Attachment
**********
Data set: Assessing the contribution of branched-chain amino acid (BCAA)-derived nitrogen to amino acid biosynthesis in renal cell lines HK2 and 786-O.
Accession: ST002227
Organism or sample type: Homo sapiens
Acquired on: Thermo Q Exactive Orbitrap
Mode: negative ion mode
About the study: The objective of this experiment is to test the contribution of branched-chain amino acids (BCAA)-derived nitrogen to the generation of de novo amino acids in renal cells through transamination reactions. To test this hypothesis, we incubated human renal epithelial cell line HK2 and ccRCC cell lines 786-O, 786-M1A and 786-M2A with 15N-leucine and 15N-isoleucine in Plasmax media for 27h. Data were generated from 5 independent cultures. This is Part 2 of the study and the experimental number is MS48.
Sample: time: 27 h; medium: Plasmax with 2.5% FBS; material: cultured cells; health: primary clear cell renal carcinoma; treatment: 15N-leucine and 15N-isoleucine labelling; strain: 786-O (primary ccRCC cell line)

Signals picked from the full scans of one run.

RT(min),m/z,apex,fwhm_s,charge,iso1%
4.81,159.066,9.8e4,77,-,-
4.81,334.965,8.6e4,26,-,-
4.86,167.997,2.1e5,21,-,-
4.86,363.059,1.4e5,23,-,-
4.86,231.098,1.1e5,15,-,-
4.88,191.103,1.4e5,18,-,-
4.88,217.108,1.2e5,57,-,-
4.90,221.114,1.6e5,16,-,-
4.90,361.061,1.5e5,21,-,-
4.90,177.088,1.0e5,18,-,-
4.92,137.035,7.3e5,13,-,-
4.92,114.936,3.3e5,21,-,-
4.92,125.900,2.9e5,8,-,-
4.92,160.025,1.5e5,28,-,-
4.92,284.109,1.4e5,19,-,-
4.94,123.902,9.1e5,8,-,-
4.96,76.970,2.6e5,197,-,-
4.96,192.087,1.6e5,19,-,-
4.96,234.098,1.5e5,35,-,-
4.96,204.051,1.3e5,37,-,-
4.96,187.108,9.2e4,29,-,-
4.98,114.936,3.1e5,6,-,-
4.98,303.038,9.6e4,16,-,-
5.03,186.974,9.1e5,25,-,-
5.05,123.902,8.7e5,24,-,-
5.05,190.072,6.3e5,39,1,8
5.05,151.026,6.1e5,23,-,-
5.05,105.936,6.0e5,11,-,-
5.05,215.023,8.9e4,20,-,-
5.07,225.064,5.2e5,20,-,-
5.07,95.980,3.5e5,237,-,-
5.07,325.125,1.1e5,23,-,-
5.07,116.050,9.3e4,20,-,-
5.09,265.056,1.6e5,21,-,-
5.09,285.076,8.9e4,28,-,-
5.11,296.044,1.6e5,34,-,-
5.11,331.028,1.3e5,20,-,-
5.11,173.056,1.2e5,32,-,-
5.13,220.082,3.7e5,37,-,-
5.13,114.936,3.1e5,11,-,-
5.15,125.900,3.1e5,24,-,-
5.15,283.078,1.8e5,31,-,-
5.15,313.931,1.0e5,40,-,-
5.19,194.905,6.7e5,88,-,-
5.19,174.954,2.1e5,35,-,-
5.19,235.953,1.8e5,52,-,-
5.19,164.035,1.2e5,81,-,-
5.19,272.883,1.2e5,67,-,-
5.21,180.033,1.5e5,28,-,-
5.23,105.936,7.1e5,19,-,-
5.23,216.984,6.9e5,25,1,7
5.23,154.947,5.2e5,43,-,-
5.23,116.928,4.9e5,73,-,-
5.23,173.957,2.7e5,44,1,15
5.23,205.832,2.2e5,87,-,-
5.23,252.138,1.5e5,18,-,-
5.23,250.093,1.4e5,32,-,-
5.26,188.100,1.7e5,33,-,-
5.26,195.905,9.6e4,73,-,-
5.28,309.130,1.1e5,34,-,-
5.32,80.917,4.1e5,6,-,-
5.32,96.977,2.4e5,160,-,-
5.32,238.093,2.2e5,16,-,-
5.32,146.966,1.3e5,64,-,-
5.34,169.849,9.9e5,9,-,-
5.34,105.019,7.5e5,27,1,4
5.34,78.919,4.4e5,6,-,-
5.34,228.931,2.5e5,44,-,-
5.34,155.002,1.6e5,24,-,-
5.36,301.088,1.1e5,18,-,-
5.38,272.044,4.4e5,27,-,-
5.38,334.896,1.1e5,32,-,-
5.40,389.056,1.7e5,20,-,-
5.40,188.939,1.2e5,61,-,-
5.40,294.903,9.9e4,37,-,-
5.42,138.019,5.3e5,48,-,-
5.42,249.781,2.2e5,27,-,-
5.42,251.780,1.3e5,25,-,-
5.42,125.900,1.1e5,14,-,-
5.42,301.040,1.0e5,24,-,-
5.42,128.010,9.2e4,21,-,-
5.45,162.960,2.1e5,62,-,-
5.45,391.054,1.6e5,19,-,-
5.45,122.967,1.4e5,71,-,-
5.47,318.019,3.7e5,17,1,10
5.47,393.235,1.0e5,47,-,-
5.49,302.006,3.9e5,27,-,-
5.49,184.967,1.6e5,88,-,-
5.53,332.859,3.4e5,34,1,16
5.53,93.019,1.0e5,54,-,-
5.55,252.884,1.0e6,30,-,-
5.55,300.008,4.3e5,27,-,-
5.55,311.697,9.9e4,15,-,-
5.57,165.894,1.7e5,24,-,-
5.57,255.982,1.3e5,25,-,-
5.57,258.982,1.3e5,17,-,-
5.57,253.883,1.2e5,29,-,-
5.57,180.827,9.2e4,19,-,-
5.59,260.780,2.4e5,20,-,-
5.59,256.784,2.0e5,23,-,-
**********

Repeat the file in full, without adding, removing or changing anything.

Data set: Assessing the contribution of branched-chain amino acid (BCAA)-derived nitrogen to amino acid biosynthesis in renal cell lines HK2 and 786-O.
Accession: ST002227
Organism or sample type: Homo sapiens
Acquired on: Thermo Q Exactive Orbitrap
Mode: negative ion mode
About the study: The objective of this experiment is to test the contribution of branched-chain amino acids (BCAA)-derived nitrogen to the generation of de novo amino acids in renal cells through transamination reactions. To test this hypothesis, we incubated human renal epithelial cell line HK2 and ccRCC cell lines 786-O, 786-M1A and 786-M2A with 15N-leucine and 15N-isoleucine in Plasmax media for 27h. Data were generated from 5 independent cultures. This is Part 2 of the study and the experimental number is MS48.
Sample: time: 27 h; medium: Plasmax with 2.5% FBS; material: cultured cells; health: primary clear cell renal carcinoma; treatment: 15N-leucine and 15N-isoleucine labelling; strain: 786-O (primary ccRCC cell line)

Signals picked from the full scans of one run.

RT(min),m/z,apex,fwhm_s,charge,iso1%
4.81,159.066,9.8e4,77,-,-
4.81,334.965,8.6e4,26,-,-
4.86,167.997,2.1e5,21,-,-
4.86,363.059,1.4e5,23,-,-
4.86,231.098,1.1e5,15,-,-
4.88,191.103,1.4e5,18,-,-
4.88,217.108,1.2e5,57,-,-
4.90,221.114,1.6e5,16,-,-
4.90,361.061,1.5e5,21,-,-
4.90,177.088,1.0e5,18,-,-
4.92,137.035,7.3e5,13,-,-
4.92,114.936,3.3e5,21,-,-
4.92,125.900,2.9e5,8,-,-
4.92,160.025,1.5e5,28,-,-
4.92,284.109,1.4e5,19,-,-
4.94,123.902,9.1e5,8,-,-
4.96,76.970,2.6e5,197,-,-
4.96,192.087,1.6e5,19,-,-
4.96,234.098,1.5e5,35,-,-
4.96,204.051,1.3e5,37,-,-
4.96,187.108,9.2e4,29,-,-
4.98,114.936,3.1e5,6,-,-
4.98,303.038,9.6e4,16,-,-
5.03,186.974,9.1e5,25,-,-
5.05,123.902,8.7e5,24,-,-
5.05,190.072,6.3e5,39,1,8
5.05,151.026,6.1e5,23,-,-
5.05,105.936,6.0e5,11,-,-
5.05,215.023,8.9e4,20,-,-
5.07,225.064,5.2e5,20,-,-
5.07,95.980,3.5e5,237,-,-
5.07,325.125,1.1e5,23,-,-
5.07,116.050,9.3e4,20,-,-
5.09,265.056,1.6e5,21,-,-
5.09,285.076,8.9e4,28,-,-
5.11,296.044,1.6e5,34,-,-
5.11,331.028,1.3e5,20,-,-
5.11,173.056,1.2e5,32,-,-
5.13,220.082,3.7e5,37,-,-
5.13,114.936,3.1e5,11,-,-
5.15,125.900,3.1e5,24,-,-
5.15,283.078,1.8e5,31,-,-
5.15,313.931,1.0e5,40,-,-
5.19,194.905,6.7e5,88,-,-
5.19,174.954,2.1e5,35,-,-
5.19,235.953,1.8e5,52,-,-
5.19,164.035,1.2e5,81,-,-
5.19,272.883,1.2e5,67,-,-
5.21,180.033,1.5e5,28,-,-
5.23,105.936,7.1e5,19,-,-
5.23,216.984,6.9e5,25,1,7
5.23,154.947,5.2e5,43,-,-
5.23,116.928,4.9e5,73,-,-
5.23,173.957,2.7e5,44,1,15
5.23,205.832,2.2e5,87,-,-
5.23,252.138,1.5e5,18,-,-
5.23,250.093,1.4e5,32,-,-
5.26,188.100,1.7e5,33,-,-
5.26,195.905,9.6e4,73,-,-
5.28,309.130,1.1e5,34,-,-
5.32,80.917,4.1e5,6,-,-
5.32,96.977,2.4e5,160,-,-
5.32,238.093,2.2e5,16,-,-
5.32,146.966,1.3e5,64,-,-
5.34,169.849,9.9e5,9,-,-
5.34,105.019,7.5e5,27,1,4
5.34,78.919,4.4e5,6,-,-
5.34,228.931,2.5e5,44,-,-
5.34,155.002,1.6e5,24,-,-
5.36,301.088,1.1e5,18,-,-
5.38,272.044,4.4e5,27,-,-
5.38,334.896,1.1e5,32,-,-
5.40,389.056,1.7e5,20,-,-
5.40,188.939,1.2e5,61,-,-
5.40,294.903,9.9e4,37,-,-
5.42,138.019,5.3e5,48,-,-
5.42,249.781,2.2e5,27,-,-
5.42,251.780,1.3e5,25,-,-
5.42,125.900,1.1e5,14,-,-
5.42,301.040,1.0e5,24,-,-
5.42,128.010,9.2e4,21,-,-
5.45,162.960,2.1e5,62,-,-
5.45,391.054,1.6e5,19,-,-
5.45,122.967,1.4e5,71,-,-
5.47,318.019,3.7e5,17,1,10
5.47,393.235,1.0e5,47,-,-
5.49,302.006,3.9e5,27,-,-
5.49,184.967,1.6e5,88,-,-
5.53,332.859,3.4e5,34,1,16
5.53,93.019,1.0e5,54,-,-
5.55,252.884,1.0e6,30,-,-
5.55,300.008,4.3e5,27,-,-
5.55,311.697,9.9e4,15,-,-
5.57,165.894,1.7e5,24,-,-
5.57,255.982,1.3e5,25,-,-
5.57,258.982,1.3e5,17,-,-
5.57,253.883,1.2e5,29,-,-
5.57,180.827,9.2e4,19,-,-
5.59,260.780,2.4e5,20,-,-
5.59,256.784,2.0e5,23,-,-